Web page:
-- Johann Sebastian Bach

Teresa B
Posts: 3057
Joined: Thu May 26, 2005 11:04 am
Location: Tampa, Florida

Re: I tire easily of listening to Bach

Post by Teresa B » Thu Jan 28, 2010 7:06 pm

I love Bach, but I have experienced the tiresome component. In my case it's the tambre rather than the fugal quality or the necessity to concentrate. I can probably listen to most Bach orchestral or vocal works (or piano!) without any problem for a long time, but if it is a long stretch of harpsichord, it begins to wear. Also, anything such as the Brandenburg 4 that has a lot of recorder in high registers--a little is fine, just not too much.

Teresa
"We're all mad here. I'm mad. You're mad." ~ The Cheshire Cat

Author of the novel "Creating Will"

Heck148
Posts: 3568
Joined: Sun Jul 06, 2003 11:53 pm
Location: New England

Re: I tire easily of listening to Bach

Post by Heck148 » Thu Jan 28, 2010 11:23 pm

jbuck919 wrote: Without intending to disparage jazz or its devotees, these supposed resemblances are specious.
nonsense, they are perfectly valid and readily apparent.
In the first place, Bach is best understood in terms of counterpoint and its resultant harmonies, not in terms of "progressions." Any resemblance between the move from one measure to the next in his work and a jazz progression is both superficial and coincidental.
again, nonsense - jazz often is typified by counterpoint - with the soloist playing the embellished melody over a melodic bass line. yes, jazz bass lines are often definitely melodic.

the counterpoint, and resultant harmonies are established by the simultaneous sounding of the pitches in the different melodic lines - just as we hear with Bach -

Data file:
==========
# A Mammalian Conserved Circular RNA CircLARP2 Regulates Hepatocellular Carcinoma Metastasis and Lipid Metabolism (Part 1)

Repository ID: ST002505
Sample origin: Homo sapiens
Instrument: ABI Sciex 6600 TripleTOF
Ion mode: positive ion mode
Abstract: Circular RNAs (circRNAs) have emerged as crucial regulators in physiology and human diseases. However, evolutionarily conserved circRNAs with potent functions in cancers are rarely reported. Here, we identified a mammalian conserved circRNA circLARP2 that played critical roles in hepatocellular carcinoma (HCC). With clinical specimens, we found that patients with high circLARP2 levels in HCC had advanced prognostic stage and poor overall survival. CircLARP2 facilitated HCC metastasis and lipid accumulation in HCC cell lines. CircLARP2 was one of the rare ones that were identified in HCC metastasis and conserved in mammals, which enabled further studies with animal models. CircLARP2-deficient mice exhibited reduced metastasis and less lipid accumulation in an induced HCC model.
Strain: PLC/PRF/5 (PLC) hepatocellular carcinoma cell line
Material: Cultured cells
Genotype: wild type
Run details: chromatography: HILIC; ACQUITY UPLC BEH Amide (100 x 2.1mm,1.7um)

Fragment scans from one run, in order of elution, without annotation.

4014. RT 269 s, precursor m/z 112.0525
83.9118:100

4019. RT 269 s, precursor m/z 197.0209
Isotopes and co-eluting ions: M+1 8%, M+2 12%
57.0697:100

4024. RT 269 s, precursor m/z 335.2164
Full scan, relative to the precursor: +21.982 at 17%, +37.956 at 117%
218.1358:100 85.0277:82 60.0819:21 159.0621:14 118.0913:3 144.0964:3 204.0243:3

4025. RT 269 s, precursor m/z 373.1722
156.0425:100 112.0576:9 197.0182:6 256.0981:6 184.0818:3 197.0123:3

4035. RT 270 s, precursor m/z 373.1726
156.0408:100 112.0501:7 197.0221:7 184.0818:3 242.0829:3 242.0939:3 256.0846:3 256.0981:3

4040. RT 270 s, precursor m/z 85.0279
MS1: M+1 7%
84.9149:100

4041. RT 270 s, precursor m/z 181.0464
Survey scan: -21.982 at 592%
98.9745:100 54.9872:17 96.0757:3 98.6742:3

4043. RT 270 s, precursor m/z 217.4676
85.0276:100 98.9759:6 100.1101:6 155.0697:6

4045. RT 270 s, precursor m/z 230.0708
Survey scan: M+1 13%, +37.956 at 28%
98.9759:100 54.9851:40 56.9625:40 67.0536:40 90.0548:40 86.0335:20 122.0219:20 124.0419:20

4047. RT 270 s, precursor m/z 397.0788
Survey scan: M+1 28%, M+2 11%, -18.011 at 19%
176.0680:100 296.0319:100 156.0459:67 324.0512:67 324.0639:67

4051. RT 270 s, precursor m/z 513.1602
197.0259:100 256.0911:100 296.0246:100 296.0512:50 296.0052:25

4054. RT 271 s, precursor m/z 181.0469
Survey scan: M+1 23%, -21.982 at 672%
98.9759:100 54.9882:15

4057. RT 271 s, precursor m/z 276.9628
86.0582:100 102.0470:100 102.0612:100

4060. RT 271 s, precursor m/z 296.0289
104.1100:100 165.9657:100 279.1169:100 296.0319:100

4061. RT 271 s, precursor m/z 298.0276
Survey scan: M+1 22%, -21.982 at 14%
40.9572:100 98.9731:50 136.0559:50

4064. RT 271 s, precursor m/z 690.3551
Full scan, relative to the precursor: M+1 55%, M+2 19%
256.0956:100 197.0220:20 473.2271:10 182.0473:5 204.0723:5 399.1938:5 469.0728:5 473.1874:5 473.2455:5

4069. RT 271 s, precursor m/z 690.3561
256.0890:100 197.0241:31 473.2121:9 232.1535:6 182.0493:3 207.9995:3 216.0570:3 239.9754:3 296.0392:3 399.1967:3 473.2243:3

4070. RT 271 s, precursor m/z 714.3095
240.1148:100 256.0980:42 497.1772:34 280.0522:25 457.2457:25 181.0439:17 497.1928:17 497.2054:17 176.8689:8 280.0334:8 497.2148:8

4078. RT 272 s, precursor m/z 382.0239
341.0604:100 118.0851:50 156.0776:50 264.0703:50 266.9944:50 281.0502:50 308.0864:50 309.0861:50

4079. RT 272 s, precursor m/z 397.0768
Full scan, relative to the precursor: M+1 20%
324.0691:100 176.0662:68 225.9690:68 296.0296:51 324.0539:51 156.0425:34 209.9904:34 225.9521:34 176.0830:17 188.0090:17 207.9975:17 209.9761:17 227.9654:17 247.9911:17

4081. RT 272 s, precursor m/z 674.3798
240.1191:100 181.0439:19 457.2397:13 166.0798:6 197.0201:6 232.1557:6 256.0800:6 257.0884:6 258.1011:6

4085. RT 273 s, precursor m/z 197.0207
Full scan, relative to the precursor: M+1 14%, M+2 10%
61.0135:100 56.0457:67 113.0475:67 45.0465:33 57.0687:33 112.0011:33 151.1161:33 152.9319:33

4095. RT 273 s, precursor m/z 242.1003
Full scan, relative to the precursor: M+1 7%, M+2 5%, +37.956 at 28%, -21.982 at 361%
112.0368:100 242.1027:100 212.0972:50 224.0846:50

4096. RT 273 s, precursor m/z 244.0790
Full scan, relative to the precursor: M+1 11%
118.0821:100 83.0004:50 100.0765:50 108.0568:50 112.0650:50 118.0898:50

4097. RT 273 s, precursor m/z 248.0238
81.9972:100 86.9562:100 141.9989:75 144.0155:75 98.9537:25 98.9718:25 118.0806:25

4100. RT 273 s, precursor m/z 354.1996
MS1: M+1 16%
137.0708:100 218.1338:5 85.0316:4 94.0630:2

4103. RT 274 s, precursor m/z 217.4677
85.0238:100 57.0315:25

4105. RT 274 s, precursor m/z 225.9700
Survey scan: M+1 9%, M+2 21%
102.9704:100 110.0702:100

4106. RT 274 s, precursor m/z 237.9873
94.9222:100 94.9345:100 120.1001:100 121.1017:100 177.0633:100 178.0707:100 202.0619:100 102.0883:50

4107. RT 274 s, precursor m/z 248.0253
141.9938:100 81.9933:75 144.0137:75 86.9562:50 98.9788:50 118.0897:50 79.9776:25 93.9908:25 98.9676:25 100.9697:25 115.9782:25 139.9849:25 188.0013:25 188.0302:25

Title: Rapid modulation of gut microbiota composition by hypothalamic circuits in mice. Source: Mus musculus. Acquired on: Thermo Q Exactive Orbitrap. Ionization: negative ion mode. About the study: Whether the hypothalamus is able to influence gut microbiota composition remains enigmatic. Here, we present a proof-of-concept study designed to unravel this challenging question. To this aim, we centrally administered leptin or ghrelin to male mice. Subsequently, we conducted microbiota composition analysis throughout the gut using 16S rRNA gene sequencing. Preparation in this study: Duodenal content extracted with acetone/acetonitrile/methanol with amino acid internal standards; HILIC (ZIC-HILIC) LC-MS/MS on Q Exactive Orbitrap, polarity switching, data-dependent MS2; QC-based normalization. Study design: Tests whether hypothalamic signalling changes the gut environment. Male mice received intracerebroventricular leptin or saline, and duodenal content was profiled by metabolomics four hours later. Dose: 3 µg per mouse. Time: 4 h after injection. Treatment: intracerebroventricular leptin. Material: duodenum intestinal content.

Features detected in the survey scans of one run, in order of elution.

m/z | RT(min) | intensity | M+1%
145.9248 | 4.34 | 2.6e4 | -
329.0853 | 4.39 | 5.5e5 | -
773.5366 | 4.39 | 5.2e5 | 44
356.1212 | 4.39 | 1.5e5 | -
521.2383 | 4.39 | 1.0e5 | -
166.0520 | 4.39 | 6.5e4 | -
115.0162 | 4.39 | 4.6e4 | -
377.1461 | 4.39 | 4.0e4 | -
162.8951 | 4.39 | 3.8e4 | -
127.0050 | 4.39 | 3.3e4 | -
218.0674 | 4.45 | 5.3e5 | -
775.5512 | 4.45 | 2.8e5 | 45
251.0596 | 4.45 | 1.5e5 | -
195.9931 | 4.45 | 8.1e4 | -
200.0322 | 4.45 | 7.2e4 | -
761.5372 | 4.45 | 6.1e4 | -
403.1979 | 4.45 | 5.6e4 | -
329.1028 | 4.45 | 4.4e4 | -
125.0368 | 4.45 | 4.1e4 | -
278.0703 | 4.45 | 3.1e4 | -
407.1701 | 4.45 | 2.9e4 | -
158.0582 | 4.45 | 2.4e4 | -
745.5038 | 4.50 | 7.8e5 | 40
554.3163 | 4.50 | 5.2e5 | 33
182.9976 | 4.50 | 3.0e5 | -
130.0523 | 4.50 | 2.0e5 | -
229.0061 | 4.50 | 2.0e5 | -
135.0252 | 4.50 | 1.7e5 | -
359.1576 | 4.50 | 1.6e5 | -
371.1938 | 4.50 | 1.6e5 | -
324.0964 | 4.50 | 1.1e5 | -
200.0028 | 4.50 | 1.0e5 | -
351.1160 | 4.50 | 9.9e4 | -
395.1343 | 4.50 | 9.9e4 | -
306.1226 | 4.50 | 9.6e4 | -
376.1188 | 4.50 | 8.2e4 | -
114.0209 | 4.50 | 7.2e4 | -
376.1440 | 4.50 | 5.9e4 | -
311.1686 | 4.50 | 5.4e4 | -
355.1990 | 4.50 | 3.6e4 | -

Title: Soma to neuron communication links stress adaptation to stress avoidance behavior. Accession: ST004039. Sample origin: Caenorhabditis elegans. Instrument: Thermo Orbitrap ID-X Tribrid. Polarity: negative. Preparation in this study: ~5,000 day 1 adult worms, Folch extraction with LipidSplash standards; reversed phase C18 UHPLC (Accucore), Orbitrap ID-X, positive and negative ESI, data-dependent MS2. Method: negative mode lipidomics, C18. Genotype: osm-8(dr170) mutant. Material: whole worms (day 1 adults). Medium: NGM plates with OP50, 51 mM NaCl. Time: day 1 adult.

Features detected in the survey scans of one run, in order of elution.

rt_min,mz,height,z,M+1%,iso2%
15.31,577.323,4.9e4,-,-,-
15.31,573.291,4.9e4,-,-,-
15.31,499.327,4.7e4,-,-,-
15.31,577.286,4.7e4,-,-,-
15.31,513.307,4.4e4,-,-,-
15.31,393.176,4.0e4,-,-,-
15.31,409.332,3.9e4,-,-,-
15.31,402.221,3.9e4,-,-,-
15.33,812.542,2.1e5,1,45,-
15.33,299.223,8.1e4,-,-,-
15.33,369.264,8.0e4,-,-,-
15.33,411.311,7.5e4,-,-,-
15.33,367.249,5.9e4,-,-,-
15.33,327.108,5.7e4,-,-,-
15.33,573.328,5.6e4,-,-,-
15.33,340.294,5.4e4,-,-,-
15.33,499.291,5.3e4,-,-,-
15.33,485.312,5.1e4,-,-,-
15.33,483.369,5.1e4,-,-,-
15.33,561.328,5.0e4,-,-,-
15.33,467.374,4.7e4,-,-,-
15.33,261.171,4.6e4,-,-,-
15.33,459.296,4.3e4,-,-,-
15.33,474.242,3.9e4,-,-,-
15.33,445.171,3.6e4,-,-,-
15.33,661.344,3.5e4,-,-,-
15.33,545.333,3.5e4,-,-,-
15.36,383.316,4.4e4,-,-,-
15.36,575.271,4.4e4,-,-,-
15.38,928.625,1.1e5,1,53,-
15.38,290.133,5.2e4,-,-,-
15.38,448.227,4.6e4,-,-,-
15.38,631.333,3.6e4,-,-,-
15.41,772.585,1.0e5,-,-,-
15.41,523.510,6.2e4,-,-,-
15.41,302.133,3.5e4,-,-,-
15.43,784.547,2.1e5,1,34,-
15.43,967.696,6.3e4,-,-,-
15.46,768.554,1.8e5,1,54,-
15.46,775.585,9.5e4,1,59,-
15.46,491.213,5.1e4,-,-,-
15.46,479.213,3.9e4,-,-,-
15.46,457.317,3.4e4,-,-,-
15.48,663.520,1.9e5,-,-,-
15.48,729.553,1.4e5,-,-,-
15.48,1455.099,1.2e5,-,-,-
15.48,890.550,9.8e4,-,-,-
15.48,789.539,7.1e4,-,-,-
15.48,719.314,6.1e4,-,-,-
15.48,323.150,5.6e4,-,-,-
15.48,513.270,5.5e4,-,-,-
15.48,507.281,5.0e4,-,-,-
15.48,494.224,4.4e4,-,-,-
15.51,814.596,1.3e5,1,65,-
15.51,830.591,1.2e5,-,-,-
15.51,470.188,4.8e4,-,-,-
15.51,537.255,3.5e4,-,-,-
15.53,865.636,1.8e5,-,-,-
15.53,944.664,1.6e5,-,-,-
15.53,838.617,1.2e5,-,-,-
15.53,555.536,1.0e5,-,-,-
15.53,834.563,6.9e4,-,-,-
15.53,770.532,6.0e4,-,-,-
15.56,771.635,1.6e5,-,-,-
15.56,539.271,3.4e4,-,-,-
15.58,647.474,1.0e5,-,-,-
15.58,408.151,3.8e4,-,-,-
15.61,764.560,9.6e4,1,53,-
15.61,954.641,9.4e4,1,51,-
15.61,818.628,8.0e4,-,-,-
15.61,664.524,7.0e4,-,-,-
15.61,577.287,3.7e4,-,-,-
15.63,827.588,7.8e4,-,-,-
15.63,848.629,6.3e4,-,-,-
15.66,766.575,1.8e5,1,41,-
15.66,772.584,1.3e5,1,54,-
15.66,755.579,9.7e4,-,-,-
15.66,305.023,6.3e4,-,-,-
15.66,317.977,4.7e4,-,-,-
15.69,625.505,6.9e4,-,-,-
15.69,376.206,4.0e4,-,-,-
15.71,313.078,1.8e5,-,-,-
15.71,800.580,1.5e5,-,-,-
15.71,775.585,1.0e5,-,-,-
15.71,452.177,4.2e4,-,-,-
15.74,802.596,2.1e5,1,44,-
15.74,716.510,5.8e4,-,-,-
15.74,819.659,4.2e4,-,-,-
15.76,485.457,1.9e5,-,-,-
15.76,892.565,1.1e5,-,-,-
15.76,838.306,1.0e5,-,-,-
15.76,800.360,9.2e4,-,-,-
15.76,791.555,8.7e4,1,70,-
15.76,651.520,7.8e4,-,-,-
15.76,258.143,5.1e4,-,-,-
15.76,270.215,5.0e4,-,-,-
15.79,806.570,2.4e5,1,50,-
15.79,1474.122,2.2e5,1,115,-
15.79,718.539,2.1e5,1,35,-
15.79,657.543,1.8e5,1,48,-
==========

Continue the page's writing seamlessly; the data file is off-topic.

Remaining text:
two or more melodic lines sounding, interacting to establish harmonies, and yes chord progressions that fit perfectly the primary melodic line..
More importantly, Bach's work, even at its most chromatic and improvisatory (insofar as we can infer anything about his improvisations), is always profoundly tonal in a structural sense, something that jazz most certainly is not.
:? :? where are you coming up with this stuff?? jazz is most often, very tonal. I don't have any idea what your jazz listening tastes are, but jazz is usually very tonal, even tho the chords and progressions may be quite distant or obscure at times...
the contrapuntal effect of the improvised melodic lines over the bass lines is directly parallel with the compositions of Bach...

all of those fine jazz musicians who study Bach, and explore and learn his various bass lines are not crazy....

Heck148
Posts: 3568
Joined: Sun Jul 06, 2003 11:53 pm
Location: New England

Re: I tire easily of listening to Bach

Post by Heck148 » Thu Jan 28, 2010 11:27 pm

jbuck919 wrote:The question is what they share that is within the realm of our artistic discernment, and the answer is....
they may share the basic technique of counterpoint - of polyphony, not homophony...much jazz is rendered in contrapuntal fashion, not block chords played in support of a melody. some jazz may be like that, but much of it is not, certainly those jazz works with moving, melodic bass lines are very much similar in technique to that used by Bach.

Heck148
Posts: 3568
Joined: Sun Jul 06, 2003 11:53 pm
Location: New England

Re: I tire easily of listening to Bach

Post by Heck148 » Thu Jan 28, 2010 11:29 pm

Teresa B wrote:but if it is a long stretch of harpsichord, it begins to wear.
I agree, but the problem for me is timbral, it has nothing to do with Bach.
plucked instruments are not my favorites, and the monotony of sound soon becomes tedious to me...

jbuck919
Military Band Specialist
Posts: 26867
Joined: Wed Jan 28, 2004 10:15 pm
Location: Stony Creek, New York

Re: I tire easily of listening to Bach

Post by jbuck919 » Fri Jan 29, 2010 12:02 am

Heck148 wrote:
jbuck919 wrote:The question is what they share that is within the realm of our artistic discernment, and the answer is....
they may share the basic technique of counterpoint - of polyphony, not homophony...much jazz is rendered in contrapuntal fashion, not block chords played in support of a melody. some jazz may be like that, but much of it is not, certainly those jazz works with moving, melodic bass lines are very much similar in technique to that used by Bach.